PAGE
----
When it's a growth story, for heaven's sake, let it be a growth story. Stop it with the cadence, already.
That's' how I felt last night on the Zoe's Kitchen (ZOES) conference call, one of the most terrific high- growth, regional-to-national stories out there.
If you don't know Zoe's, it has a hammerlock on the fresh Mediterranean cuisine, which is regarded as uber-healthy by young moms trying to get their kids to eat the right thing.
It is often considered to be the next Chipotle (CMG) that's even better for you, and it is growing by leaps and bounds, with 11 new stores this quarter for a total of 174 in the chain, including the beginning of a build out in Kansas City and Denver to augment a strong Texas presence.
The call was a virtual clinic, with beats and raises all over the place but especially the forecast, where the comparable sales are expected to go to 4.5% to 6% from a range of 4% to 5% while expenses are predicted to decline as a percentage of total revenue.
At the same time, the chain intends to add a total of 34 to 36 restaurants over the year, giving it terrific sales growth to go with those strong comparable sales gains.
There's only one problem: Zoe's reported 8% comparable sales gains in the quarter just announced. So when you examine that number vs. the boosted prediction for the rest of the year, you can see that some are going to be disappointed. Basically, as much as Zoe's represents the next big thing in the restaurant world, when you see a downshift from 8% to 4.5% to 6% you can only think "uh oh, peak, slowdown".
In fact, it's worse. Although one analyst managed to congratulate the company for some terrific growth, especially given a very big store base in Texas, which was beset with bad weather and energy-induced layoffs, the rest of the time was spent trying to figure out what went wrong, not right, during the month and how come business slowed.
Yep, it was all about "the cadence" of the quarter and why it was uneven and the "spike" became the most important point on the call.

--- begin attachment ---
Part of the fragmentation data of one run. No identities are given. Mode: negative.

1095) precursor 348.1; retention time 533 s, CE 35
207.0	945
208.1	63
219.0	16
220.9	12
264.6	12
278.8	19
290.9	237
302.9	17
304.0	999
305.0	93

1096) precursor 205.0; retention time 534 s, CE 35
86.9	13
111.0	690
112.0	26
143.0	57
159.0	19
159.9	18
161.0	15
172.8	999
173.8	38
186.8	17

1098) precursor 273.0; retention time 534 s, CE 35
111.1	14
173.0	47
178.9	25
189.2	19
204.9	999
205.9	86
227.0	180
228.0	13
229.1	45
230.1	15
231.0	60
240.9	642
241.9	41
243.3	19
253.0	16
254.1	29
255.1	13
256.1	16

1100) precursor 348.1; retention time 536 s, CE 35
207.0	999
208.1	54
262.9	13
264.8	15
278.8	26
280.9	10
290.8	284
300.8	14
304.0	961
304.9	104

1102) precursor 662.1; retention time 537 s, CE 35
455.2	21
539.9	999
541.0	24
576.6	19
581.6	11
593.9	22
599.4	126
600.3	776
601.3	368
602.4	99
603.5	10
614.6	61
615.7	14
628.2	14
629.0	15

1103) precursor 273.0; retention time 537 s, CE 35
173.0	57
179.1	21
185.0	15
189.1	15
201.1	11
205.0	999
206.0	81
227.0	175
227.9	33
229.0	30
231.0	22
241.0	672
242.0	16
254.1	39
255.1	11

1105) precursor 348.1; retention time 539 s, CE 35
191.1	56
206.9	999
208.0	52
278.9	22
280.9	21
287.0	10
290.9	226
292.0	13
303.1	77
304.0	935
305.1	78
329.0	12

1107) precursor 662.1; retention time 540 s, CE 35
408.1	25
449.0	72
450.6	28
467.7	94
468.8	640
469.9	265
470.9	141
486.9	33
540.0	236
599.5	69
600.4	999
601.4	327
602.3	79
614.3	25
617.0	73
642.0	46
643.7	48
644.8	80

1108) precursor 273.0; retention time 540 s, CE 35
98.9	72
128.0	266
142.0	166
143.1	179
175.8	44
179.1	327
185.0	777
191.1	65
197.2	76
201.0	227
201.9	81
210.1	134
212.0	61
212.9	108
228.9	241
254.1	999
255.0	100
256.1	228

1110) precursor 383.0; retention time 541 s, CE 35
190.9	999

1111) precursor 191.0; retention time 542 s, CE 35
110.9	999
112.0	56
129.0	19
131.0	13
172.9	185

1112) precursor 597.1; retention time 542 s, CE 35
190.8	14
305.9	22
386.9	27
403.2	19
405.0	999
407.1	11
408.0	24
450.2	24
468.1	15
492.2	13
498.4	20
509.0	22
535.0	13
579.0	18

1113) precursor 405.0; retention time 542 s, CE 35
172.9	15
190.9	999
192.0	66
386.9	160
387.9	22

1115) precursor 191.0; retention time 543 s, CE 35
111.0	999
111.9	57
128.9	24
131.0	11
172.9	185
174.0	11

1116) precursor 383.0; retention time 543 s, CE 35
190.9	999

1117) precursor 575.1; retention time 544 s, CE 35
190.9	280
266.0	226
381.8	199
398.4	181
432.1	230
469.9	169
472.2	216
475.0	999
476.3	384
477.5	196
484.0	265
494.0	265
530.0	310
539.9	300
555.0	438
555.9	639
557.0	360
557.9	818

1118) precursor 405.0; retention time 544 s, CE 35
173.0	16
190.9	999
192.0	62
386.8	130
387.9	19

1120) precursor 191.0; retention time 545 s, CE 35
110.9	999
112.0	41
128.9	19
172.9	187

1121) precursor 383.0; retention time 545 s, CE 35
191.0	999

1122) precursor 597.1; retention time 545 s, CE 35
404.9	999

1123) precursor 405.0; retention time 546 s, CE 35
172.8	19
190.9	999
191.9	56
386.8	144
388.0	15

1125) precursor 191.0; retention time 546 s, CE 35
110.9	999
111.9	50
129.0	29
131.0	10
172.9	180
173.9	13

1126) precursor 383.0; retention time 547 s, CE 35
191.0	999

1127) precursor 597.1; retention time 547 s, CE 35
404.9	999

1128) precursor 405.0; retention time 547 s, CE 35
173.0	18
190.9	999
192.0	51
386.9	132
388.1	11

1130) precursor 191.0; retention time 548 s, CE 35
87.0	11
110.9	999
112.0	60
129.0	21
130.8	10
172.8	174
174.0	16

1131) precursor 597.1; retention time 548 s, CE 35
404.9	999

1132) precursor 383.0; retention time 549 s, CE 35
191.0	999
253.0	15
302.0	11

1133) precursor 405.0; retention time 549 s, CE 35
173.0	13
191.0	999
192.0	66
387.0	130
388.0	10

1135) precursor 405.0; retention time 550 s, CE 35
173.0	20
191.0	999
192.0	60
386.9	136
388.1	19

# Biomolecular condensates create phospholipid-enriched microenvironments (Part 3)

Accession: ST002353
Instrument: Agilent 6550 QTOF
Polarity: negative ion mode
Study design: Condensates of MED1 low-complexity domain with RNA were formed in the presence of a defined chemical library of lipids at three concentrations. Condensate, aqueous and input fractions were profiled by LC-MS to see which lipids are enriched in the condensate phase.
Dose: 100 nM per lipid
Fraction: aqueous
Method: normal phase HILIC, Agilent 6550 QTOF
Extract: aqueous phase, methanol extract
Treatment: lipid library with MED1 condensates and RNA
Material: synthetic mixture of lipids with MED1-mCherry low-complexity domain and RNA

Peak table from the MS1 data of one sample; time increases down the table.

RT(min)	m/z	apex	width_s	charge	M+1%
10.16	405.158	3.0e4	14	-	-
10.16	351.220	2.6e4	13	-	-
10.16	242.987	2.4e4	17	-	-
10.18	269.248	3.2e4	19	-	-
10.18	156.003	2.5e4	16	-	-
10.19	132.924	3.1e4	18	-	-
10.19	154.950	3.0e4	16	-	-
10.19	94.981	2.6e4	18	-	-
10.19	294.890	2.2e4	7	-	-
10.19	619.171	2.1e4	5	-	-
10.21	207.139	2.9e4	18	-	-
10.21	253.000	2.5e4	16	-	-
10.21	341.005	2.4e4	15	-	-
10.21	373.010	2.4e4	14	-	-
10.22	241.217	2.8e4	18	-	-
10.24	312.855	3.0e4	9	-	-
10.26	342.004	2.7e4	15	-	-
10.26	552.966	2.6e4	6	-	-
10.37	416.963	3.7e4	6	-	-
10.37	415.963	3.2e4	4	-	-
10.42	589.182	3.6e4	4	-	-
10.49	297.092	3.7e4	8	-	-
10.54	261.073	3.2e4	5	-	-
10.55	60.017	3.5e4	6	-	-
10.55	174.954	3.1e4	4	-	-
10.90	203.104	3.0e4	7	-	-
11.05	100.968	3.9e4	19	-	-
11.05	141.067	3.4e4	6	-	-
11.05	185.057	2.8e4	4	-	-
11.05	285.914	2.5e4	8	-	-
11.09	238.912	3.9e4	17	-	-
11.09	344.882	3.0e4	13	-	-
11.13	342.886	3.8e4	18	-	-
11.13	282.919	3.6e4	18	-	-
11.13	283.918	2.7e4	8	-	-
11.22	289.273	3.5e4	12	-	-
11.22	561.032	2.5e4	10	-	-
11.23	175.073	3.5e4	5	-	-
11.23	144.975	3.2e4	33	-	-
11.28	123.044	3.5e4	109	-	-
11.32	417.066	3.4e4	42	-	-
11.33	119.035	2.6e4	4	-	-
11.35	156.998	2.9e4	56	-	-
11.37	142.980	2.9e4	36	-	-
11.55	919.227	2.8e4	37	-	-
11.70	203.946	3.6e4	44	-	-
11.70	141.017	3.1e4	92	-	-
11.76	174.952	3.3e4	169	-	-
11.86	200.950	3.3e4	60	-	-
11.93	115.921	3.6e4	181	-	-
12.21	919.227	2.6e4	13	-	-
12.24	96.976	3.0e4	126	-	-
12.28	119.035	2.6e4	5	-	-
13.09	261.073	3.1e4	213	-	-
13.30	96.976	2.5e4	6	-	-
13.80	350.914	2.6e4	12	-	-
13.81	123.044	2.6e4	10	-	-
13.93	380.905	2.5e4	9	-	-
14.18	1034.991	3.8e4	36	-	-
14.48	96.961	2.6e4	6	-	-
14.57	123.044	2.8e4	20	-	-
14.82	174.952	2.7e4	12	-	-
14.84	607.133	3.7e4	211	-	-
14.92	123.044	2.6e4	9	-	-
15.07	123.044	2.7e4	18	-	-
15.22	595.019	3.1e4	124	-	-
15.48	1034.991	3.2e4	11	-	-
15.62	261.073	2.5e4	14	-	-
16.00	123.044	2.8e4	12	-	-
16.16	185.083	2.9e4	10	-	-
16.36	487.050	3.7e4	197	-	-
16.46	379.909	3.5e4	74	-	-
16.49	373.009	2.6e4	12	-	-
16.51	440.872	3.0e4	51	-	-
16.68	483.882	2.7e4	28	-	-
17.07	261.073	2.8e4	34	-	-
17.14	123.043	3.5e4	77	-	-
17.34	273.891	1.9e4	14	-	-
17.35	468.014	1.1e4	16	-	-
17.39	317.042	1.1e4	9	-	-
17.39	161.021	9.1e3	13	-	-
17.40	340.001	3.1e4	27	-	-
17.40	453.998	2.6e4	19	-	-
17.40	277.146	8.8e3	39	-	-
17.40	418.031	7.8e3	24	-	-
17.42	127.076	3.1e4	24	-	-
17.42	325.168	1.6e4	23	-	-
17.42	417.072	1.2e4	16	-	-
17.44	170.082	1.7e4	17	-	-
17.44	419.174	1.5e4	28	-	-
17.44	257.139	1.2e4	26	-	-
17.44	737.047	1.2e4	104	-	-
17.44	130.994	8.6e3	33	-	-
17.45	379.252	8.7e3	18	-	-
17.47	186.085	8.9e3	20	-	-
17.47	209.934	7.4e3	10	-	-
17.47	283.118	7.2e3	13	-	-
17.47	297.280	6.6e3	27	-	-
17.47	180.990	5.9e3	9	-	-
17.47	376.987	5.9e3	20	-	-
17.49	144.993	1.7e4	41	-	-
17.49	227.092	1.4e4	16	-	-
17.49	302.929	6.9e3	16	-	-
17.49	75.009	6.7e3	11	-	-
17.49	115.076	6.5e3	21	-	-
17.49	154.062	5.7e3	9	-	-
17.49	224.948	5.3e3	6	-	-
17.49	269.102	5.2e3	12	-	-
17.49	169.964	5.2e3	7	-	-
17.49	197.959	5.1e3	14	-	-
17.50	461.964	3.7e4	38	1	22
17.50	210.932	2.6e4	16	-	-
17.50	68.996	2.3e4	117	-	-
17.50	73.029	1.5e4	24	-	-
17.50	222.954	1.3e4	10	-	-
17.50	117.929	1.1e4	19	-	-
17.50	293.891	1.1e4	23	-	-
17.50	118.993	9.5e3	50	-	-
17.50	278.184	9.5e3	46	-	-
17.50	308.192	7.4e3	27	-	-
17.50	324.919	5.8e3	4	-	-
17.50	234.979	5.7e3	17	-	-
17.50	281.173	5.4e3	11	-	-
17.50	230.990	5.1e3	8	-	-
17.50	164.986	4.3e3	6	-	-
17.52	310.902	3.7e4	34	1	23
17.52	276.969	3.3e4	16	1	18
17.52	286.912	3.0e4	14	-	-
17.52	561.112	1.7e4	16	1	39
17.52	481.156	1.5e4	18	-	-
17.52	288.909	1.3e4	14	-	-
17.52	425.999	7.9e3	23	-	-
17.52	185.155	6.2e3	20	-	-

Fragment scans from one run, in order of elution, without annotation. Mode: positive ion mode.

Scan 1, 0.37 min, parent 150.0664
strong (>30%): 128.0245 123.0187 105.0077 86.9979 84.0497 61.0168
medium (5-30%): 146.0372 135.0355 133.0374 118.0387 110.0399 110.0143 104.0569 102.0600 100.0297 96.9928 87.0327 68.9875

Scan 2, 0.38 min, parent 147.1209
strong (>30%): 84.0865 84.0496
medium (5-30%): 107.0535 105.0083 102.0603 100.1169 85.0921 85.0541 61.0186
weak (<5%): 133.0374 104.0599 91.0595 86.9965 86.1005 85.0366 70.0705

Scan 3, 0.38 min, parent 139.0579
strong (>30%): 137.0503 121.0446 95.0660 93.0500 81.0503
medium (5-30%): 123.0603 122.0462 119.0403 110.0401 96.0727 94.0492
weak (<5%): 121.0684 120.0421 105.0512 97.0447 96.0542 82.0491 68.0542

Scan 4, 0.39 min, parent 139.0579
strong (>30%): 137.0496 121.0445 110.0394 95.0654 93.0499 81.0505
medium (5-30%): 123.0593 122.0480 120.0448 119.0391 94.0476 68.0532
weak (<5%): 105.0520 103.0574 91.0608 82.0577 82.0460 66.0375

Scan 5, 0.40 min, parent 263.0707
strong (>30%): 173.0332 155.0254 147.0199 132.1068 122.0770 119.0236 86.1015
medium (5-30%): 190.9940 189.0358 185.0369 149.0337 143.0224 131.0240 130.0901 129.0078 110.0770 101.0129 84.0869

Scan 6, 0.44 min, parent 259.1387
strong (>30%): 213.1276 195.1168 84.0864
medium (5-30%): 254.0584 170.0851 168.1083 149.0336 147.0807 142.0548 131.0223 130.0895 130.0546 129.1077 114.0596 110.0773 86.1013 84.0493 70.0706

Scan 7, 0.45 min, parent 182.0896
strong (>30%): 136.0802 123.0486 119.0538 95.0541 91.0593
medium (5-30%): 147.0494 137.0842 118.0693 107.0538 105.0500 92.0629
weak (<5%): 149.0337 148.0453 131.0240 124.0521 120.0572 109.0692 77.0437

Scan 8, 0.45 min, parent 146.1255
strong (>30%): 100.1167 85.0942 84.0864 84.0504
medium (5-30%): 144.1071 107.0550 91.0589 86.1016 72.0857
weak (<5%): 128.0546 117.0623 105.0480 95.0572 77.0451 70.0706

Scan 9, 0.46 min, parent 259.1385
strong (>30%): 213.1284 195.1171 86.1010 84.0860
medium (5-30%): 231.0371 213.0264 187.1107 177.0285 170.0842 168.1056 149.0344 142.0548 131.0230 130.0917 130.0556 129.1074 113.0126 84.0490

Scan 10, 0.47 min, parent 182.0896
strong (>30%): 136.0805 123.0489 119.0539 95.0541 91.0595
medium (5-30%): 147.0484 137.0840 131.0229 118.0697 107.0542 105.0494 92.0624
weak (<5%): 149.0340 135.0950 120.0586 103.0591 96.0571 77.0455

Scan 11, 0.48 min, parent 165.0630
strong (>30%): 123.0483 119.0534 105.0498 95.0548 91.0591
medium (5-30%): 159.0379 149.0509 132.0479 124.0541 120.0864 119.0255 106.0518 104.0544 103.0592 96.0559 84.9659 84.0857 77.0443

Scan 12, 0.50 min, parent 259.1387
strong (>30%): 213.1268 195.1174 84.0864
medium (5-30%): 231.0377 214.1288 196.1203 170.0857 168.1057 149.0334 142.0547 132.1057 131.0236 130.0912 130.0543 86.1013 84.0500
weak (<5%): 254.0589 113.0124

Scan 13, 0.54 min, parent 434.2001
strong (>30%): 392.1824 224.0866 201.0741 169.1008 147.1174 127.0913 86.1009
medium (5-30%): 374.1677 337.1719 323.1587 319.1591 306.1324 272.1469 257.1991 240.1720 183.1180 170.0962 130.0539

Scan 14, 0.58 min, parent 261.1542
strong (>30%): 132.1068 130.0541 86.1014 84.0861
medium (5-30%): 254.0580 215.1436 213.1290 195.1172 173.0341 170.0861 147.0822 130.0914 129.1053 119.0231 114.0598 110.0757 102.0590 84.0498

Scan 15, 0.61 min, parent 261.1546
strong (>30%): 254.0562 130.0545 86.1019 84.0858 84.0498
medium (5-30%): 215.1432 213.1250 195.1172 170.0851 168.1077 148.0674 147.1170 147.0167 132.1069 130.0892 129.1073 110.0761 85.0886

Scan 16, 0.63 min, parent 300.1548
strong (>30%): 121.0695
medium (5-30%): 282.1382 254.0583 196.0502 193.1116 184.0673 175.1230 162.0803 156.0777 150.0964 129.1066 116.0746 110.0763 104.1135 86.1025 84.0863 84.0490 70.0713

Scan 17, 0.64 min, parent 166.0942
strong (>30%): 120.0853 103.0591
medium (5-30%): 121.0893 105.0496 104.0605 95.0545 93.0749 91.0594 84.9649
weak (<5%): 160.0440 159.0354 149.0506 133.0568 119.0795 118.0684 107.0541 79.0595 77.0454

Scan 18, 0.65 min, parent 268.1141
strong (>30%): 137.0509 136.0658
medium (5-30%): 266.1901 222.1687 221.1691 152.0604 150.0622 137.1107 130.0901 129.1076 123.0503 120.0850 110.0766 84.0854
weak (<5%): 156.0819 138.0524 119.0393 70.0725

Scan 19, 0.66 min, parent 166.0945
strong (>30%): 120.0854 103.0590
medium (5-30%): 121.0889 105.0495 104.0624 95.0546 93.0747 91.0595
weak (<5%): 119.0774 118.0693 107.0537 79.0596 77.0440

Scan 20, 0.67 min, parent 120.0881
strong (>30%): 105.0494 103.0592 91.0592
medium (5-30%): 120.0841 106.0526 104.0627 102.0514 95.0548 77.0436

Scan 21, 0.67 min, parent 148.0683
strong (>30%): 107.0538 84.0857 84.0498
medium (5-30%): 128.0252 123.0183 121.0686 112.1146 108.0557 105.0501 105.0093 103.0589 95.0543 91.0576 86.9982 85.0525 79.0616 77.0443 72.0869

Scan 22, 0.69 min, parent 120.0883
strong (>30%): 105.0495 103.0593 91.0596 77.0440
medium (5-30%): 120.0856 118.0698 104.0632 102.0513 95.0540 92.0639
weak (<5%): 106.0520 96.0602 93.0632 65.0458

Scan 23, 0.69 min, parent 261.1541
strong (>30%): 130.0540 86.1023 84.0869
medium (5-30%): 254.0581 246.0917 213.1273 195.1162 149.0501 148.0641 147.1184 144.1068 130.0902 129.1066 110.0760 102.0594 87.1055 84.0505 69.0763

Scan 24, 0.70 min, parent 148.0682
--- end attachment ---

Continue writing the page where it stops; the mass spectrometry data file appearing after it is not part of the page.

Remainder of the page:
Now, I totally get that this has become the season of the spike. We all want to know how a given quarter went. It makes sense, because we don't' want to see a dramatic deceleration that would imply something bigger going on than just the weather or the calendar or some holiday shift.
But here's the thing: cadence is a relative issue even as these analysts are regarding it as absolute. When you are not putting up new stores, like, say, Home Depot (HD), if the cadence is decelerating, then I can see there can be some cause for concern. If the company isn't putting up new units, the only place the growth can come from is same store sales.
So I get that Home Depot's stock was slugged not once but twice, the first because its intra-quarter cadence did represent a slowdown, and the second because Lowe's (LOW) didn't have a concomitant decline. And while I would be a buyer here for the stock, I get why, after the run it has had, people would be nervous that something's up and that it is time to back Lowe's, not Home Depot.
I am particularly concerned about the cadence of the broad line department stores, because they seem moribund to begin with.
But Zoe's? It's in its infancy. There are going to be kinks. There will be moments when it has growth spurts. What's important is that you don't look at the slower aftermath of a spurt as a sign of weakness.
You will drive yourself crazy thinking like that.
The standards for retail have gotten a little unbearable, if you ask me. The strongest retailer out there is Ulta Salon (ULTA) because it raised sales, raised comp sales, raised online sales and raised earnings. It was a total love fest and the cadence intra-quarter was totally consistent. It's the new benchmark.
But we are now bordering on the absurd if we are going to ask every retailer and restaurant to live up to that standard. Now Zoe's is an expensive stock, barely profitable on a $36 basis. I get that it could run into some profit taking, given that it is up 31%.
That said, if this one gets totally clobbered I would use it as a buying opportunity, because there just aren't a lot of long-term growth stories in this business that have little competition and amazing management.
So let's see what happens, but do not abandon ship because of the new cadence scourge that has made retail investing near impossible to analyze with any long-term faith.